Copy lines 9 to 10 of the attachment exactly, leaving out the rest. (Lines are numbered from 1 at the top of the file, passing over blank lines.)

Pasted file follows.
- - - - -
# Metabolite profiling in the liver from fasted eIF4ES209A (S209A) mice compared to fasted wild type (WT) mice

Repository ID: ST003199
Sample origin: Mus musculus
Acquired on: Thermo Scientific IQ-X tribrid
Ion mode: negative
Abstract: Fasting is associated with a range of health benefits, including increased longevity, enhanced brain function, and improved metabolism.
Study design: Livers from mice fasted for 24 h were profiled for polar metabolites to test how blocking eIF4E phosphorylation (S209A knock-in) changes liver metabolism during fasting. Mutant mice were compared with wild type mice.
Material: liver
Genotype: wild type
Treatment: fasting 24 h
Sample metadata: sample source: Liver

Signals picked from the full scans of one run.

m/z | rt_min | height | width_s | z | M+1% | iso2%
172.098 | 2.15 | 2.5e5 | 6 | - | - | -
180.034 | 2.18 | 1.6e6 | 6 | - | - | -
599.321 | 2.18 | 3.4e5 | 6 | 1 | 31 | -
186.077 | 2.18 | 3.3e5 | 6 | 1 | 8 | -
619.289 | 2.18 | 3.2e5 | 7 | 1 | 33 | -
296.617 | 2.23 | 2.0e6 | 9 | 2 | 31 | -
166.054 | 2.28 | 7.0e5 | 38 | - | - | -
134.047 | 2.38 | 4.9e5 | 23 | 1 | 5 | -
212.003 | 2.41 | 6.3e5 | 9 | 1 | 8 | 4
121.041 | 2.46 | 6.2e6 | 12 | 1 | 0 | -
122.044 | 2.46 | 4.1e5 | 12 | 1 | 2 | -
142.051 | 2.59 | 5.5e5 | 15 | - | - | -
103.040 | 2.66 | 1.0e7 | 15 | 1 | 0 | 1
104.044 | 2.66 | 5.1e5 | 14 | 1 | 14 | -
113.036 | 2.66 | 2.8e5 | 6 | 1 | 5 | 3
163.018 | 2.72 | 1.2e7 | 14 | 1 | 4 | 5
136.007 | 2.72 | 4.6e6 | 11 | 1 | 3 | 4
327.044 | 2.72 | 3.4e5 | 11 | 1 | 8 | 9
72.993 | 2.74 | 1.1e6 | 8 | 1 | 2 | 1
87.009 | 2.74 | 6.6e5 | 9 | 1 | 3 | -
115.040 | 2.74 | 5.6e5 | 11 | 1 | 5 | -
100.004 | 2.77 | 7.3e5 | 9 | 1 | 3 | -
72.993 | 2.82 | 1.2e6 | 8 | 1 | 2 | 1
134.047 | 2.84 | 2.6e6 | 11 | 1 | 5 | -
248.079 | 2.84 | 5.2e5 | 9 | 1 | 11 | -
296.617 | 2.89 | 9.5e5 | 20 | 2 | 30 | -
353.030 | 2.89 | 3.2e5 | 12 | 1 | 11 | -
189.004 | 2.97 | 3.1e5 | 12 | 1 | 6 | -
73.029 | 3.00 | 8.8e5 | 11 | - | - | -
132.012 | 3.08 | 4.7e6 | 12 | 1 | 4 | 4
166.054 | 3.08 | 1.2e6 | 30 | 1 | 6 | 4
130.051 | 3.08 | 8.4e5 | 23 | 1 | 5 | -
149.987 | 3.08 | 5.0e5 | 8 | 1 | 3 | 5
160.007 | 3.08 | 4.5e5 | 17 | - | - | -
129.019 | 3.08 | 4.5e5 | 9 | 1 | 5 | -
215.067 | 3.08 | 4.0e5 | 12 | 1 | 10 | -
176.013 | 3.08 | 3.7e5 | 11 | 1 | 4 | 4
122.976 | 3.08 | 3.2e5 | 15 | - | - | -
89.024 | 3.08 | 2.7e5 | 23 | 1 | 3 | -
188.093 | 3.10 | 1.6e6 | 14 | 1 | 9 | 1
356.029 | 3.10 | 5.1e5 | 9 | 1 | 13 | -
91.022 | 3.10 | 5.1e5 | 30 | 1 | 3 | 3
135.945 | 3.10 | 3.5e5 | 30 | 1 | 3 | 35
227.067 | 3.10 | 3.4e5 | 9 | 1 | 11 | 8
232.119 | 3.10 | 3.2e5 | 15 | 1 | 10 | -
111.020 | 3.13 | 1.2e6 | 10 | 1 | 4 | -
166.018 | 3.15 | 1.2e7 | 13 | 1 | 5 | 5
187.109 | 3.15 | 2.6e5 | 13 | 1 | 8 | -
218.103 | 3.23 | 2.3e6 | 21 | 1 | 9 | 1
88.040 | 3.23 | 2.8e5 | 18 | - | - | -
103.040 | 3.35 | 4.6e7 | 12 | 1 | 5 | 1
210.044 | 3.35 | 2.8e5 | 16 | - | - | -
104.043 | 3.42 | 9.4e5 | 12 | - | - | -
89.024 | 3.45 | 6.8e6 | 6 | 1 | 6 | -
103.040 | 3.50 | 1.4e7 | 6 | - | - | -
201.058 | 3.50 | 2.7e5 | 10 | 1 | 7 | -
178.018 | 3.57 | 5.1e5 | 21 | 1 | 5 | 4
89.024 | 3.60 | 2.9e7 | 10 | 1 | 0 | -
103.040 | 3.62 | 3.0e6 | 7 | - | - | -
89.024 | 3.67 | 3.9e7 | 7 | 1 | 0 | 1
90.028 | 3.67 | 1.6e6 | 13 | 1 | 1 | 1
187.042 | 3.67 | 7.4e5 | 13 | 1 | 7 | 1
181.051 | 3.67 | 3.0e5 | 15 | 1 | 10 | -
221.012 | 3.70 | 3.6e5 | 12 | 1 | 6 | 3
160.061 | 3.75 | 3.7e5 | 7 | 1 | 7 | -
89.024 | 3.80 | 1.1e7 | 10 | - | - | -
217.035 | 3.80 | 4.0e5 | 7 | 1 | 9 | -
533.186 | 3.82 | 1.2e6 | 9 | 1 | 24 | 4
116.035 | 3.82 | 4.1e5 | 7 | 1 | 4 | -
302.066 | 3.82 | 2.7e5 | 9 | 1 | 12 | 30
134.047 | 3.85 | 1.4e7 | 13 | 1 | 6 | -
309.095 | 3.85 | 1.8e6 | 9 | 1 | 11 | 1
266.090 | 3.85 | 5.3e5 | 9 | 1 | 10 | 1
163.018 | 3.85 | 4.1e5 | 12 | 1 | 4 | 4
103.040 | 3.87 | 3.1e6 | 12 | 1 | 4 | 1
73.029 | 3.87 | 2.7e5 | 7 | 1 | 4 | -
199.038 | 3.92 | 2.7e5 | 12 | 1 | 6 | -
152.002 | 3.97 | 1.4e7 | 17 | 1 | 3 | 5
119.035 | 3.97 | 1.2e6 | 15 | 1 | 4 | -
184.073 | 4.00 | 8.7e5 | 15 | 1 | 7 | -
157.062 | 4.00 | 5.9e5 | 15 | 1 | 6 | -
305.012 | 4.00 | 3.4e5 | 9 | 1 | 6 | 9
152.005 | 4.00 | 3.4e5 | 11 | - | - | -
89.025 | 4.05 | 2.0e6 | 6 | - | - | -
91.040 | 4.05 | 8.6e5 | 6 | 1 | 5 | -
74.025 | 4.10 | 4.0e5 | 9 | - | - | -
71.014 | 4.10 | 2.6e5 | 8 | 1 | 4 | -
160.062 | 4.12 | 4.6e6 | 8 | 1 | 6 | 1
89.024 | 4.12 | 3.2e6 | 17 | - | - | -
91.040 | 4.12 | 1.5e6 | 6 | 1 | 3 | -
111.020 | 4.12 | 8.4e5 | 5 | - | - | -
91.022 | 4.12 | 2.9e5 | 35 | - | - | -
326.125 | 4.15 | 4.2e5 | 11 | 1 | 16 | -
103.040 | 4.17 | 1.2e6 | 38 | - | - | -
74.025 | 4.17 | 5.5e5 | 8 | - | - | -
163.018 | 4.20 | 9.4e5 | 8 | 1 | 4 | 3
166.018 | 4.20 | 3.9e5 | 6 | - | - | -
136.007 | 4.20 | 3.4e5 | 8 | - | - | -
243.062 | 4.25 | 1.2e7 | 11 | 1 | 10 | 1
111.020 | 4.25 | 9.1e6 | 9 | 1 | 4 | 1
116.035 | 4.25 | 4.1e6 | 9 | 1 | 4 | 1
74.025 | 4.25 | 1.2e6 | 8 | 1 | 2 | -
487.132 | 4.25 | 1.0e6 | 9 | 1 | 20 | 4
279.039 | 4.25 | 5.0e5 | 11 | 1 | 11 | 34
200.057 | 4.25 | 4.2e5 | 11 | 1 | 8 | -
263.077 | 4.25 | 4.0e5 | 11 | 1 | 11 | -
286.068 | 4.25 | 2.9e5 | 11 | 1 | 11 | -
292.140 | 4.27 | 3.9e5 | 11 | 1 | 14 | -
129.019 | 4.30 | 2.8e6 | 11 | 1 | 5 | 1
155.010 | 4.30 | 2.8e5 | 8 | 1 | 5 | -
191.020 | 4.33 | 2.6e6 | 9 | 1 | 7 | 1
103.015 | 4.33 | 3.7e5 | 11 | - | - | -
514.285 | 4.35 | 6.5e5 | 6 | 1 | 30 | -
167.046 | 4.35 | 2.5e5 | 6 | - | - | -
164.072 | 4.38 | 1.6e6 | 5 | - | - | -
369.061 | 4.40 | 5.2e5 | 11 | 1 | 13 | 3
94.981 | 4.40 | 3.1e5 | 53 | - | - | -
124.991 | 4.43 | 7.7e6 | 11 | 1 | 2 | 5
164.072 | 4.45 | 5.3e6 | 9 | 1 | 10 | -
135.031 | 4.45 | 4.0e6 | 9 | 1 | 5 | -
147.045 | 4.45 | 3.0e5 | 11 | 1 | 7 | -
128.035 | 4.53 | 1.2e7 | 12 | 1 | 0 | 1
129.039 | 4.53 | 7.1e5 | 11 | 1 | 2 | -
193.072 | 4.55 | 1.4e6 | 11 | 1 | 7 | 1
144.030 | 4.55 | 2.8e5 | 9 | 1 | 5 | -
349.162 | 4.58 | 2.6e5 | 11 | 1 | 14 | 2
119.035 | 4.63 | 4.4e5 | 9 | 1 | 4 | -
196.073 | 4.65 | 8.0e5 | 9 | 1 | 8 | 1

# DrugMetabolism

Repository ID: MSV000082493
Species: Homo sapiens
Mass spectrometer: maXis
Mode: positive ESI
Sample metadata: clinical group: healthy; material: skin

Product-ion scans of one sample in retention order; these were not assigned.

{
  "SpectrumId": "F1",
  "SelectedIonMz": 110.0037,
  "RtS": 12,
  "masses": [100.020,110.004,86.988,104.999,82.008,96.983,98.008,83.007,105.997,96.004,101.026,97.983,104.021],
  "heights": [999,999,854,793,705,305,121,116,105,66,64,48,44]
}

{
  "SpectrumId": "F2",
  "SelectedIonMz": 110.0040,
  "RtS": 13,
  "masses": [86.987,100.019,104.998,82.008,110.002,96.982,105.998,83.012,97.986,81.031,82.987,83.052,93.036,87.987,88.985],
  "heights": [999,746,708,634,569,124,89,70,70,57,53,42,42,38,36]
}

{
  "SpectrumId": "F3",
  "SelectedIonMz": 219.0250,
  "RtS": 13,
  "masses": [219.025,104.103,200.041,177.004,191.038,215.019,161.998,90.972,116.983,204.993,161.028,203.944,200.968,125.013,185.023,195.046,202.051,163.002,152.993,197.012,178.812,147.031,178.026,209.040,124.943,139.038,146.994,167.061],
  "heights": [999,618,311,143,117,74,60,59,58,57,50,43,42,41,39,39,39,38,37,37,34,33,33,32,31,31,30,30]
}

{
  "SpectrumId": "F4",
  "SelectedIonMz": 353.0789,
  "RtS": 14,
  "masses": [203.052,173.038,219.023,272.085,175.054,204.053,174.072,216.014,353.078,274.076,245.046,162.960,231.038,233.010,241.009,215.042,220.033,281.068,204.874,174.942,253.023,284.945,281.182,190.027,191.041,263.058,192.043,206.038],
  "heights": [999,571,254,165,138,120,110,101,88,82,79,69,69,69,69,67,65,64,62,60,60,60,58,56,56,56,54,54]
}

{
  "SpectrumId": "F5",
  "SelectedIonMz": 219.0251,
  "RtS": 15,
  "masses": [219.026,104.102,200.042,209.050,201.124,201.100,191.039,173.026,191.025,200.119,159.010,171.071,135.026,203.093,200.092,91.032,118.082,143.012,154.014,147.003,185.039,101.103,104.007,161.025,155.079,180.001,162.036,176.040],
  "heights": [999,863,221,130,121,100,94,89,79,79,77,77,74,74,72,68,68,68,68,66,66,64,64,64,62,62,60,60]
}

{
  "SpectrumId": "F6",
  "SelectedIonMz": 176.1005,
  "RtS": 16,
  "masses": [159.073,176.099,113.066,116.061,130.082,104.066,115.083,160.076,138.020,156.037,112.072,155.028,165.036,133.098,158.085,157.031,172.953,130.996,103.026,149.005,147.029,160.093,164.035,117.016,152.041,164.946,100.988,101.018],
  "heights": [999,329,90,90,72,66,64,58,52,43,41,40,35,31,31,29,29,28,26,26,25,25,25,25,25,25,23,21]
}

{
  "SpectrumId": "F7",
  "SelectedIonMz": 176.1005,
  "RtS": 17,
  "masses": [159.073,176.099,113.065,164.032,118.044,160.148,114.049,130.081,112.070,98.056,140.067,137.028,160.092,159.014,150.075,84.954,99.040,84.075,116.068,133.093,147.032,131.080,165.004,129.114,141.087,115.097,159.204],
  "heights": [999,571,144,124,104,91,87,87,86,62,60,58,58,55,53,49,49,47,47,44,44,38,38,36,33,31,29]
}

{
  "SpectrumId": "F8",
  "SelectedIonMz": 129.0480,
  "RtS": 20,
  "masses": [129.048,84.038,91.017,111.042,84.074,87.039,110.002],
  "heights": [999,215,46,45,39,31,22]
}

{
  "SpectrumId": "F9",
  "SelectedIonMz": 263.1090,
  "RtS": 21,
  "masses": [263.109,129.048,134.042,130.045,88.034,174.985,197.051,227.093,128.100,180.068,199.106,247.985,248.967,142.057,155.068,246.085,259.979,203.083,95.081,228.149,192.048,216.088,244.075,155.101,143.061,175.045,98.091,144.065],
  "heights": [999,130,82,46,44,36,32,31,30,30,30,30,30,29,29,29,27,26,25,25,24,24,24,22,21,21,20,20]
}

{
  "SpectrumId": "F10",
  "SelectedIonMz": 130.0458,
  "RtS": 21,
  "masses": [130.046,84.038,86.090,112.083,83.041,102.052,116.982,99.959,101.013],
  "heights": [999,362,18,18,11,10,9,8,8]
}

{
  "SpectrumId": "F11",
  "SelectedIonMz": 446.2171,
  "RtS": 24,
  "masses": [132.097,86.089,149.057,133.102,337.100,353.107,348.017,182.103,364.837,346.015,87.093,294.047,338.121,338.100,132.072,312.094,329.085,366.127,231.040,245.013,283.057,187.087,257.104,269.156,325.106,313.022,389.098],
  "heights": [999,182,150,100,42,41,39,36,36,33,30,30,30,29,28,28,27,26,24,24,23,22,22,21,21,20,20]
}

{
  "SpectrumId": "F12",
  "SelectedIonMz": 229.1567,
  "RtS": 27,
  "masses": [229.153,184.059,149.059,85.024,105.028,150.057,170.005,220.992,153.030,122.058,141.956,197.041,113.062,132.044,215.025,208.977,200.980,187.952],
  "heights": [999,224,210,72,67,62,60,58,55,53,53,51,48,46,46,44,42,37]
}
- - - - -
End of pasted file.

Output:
Genotype: wild type
Treatment: fasting 24 h